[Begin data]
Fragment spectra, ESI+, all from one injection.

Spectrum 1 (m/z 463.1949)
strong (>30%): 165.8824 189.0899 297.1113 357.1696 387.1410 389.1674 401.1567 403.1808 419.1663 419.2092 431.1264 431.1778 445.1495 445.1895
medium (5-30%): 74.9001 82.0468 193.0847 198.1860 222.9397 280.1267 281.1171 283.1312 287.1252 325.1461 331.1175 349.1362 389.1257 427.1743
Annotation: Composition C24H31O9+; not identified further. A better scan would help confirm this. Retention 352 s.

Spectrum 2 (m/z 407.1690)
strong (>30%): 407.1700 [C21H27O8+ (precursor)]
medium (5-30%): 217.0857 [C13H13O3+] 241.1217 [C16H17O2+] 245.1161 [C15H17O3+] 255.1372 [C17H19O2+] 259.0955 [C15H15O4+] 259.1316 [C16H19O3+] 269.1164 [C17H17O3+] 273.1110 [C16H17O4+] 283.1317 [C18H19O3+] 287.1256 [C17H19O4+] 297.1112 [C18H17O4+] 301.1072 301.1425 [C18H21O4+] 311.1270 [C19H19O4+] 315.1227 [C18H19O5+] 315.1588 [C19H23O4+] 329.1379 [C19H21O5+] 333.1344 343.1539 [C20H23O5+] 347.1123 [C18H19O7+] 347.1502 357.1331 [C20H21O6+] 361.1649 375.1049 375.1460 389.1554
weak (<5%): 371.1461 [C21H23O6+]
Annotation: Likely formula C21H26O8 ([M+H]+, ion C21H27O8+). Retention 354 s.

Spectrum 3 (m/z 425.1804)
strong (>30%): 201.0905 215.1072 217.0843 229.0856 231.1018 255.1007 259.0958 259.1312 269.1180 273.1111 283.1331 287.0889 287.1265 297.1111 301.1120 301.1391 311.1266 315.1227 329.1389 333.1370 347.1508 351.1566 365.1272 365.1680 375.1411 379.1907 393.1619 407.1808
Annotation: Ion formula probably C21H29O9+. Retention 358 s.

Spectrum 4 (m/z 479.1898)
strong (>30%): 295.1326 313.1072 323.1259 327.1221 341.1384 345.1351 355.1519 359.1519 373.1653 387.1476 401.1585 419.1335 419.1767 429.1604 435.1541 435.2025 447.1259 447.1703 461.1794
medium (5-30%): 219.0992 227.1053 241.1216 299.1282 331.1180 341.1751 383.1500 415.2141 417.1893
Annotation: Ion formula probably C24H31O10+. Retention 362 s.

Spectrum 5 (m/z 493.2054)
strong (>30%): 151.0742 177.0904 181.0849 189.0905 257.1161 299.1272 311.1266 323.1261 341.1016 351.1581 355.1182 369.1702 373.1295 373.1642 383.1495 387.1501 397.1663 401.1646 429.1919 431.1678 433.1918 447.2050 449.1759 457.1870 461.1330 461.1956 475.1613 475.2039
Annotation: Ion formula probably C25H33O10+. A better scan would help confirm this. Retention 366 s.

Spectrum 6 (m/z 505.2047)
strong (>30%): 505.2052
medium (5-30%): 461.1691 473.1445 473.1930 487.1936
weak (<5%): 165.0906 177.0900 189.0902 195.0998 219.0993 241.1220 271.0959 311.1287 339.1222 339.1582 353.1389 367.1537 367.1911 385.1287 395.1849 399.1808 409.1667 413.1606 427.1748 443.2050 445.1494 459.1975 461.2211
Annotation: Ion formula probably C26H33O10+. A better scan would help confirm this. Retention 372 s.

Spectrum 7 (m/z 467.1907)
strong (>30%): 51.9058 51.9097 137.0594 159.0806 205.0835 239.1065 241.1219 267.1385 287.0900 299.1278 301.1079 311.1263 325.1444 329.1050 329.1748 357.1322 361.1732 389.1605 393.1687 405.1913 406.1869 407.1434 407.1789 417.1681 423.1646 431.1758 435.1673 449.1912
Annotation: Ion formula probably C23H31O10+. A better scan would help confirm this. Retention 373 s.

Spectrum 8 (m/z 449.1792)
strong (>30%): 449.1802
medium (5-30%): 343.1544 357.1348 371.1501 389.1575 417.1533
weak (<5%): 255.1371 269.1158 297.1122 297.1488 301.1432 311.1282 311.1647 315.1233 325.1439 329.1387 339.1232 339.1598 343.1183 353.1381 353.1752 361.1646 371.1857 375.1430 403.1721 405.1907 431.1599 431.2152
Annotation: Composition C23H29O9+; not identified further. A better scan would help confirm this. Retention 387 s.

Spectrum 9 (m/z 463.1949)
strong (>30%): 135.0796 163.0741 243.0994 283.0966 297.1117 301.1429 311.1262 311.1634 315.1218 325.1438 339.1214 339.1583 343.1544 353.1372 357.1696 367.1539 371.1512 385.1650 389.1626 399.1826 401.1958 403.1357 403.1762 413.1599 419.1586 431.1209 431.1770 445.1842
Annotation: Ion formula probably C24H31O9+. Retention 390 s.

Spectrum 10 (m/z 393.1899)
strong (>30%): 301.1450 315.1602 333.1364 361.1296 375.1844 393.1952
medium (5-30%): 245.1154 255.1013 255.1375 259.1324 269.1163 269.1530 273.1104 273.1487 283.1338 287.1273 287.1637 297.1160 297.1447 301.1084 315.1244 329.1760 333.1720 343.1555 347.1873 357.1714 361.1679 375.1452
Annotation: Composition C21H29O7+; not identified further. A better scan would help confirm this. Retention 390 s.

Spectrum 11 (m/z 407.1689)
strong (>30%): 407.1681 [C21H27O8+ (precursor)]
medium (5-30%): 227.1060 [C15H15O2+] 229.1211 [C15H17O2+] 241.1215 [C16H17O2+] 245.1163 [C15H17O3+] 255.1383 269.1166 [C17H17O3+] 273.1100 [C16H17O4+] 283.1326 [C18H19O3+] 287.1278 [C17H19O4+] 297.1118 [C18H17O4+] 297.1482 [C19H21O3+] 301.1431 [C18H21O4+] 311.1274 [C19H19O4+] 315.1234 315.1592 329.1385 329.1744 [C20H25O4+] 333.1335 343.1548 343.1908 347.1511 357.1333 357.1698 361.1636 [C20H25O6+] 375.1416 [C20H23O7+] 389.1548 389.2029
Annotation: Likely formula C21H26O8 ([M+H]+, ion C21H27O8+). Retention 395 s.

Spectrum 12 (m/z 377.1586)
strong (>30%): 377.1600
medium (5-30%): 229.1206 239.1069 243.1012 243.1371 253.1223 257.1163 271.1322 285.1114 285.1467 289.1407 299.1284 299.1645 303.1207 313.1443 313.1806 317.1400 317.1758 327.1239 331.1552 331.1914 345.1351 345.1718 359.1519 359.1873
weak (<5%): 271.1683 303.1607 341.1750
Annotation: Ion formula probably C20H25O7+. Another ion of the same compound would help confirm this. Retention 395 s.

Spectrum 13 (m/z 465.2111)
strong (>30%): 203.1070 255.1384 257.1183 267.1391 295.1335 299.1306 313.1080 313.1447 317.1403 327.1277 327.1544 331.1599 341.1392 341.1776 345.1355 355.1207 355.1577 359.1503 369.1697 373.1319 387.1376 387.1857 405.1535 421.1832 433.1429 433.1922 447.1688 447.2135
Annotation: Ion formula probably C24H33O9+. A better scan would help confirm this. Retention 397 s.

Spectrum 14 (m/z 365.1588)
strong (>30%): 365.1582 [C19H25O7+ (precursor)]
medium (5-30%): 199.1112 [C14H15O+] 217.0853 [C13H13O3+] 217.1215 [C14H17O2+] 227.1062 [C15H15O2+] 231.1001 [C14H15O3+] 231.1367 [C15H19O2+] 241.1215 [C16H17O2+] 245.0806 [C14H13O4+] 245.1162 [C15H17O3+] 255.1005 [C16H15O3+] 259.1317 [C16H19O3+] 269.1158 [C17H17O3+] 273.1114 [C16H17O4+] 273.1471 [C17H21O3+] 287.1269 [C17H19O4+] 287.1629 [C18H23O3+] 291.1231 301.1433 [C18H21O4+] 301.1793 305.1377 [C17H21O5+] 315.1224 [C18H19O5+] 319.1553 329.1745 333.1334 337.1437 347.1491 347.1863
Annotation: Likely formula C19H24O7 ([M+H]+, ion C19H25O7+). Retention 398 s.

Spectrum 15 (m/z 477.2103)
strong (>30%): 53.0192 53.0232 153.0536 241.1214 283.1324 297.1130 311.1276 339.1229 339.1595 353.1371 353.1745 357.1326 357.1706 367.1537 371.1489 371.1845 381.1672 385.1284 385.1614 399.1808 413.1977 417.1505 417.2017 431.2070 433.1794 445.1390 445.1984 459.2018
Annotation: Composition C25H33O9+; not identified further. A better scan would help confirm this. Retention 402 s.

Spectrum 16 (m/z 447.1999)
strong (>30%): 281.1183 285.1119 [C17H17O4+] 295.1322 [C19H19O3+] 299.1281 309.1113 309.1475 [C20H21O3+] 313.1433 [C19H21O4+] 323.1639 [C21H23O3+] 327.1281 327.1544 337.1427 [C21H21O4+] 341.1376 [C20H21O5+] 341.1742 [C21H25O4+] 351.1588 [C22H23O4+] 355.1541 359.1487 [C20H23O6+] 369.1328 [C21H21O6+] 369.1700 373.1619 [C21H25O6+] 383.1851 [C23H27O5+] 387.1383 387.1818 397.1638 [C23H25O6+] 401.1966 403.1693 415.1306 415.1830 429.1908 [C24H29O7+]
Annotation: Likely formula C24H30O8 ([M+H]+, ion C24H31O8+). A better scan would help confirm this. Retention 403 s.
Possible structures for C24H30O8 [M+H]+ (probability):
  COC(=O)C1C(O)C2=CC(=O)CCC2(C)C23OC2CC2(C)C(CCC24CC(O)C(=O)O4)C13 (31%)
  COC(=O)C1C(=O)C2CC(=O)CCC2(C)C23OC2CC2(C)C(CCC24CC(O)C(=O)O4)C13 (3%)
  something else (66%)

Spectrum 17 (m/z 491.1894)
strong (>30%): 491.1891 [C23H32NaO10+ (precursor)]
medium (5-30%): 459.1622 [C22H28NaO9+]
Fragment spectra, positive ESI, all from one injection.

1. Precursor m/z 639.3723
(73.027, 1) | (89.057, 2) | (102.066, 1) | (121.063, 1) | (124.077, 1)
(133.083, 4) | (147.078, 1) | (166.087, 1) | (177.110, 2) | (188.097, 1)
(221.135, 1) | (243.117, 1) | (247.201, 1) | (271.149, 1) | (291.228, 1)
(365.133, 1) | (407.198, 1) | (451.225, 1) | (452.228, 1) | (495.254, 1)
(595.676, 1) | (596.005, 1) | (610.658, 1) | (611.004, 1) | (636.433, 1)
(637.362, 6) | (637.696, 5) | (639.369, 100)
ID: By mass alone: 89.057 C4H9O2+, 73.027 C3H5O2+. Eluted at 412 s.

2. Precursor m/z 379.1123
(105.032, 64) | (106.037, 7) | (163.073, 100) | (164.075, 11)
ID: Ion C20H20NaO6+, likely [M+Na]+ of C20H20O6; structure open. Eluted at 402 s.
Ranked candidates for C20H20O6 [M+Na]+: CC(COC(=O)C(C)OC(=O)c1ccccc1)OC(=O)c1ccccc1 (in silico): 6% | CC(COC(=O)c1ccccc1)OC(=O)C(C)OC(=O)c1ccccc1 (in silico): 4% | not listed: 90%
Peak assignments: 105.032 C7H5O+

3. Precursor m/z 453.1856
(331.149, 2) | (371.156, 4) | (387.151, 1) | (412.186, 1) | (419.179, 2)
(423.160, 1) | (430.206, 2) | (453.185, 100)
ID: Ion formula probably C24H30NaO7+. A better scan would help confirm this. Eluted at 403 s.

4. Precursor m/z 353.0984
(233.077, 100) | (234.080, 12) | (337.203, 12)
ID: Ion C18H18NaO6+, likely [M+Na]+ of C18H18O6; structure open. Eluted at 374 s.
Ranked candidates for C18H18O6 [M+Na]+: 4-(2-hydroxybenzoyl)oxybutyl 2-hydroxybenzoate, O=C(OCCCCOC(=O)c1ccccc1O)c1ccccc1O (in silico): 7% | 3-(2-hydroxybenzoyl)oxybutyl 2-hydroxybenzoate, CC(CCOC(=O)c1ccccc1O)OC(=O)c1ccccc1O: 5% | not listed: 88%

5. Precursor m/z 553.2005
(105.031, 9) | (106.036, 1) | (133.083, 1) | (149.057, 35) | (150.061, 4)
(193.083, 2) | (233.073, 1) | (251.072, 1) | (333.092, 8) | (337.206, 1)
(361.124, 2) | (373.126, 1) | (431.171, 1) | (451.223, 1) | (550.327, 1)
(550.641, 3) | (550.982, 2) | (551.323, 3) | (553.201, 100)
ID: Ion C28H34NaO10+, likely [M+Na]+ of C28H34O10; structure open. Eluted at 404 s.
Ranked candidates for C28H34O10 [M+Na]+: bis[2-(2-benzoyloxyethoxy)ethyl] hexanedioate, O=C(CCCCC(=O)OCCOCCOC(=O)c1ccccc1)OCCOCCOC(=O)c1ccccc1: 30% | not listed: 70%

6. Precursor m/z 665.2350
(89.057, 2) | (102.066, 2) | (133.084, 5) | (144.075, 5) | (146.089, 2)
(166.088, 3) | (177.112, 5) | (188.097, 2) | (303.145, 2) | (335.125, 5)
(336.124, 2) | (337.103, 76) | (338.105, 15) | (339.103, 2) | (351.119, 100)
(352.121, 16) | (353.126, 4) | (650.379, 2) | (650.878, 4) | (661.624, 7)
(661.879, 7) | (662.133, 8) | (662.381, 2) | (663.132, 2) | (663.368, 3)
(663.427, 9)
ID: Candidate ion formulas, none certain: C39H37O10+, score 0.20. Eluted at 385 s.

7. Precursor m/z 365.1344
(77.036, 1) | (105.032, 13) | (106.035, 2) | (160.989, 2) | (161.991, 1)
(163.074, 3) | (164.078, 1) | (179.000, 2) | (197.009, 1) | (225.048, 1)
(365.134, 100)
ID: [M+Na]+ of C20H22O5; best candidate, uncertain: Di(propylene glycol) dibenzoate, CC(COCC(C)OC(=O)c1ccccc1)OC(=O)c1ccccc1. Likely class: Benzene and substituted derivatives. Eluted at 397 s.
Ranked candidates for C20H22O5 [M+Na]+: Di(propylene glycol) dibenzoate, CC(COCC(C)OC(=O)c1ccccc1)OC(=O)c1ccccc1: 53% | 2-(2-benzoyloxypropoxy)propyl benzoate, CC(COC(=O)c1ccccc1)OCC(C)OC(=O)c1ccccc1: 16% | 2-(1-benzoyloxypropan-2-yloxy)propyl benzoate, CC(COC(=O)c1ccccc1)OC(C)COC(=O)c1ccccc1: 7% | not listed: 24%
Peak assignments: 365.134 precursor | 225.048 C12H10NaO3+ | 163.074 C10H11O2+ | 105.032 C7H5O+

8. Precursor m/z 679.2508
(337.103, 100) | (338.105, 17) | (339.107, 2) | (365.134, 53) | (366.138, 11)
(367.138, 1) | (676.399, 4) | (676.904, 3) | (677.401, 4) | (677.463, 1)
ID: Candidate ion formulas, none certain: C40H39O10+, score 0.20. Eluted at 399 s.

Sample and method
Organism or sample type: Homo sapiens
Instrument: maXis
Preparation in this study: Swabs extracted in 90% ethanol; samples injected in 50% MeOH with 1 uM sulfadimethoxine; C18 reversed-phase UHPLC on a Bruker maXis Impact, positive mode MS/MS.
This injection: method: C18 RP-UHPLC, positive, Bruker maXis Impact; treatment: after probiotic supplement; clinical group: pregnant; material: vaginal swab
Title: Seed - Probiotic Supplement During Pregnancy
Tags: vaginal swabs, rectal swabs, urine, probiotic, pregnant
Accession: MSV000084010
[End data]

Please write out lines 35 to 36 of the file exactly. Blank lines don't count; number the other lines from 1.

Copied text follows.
strong (>30%): 135.0796 163.0741 243.0994 283.0966 297.1117 301.1429 311.1262 311.1634 315.1218 325.1438 339.1214 339.1583 343.1544 353.1372 357.1696 367.1539 371.1512 385.1650 389.1626 399.1826 401.1958 403.1357 403.1762 413.1599 419.1586 431.1209 431.1770 445.1842
Annotation: Ion formula probably C24H31O9+. Retention 390 s.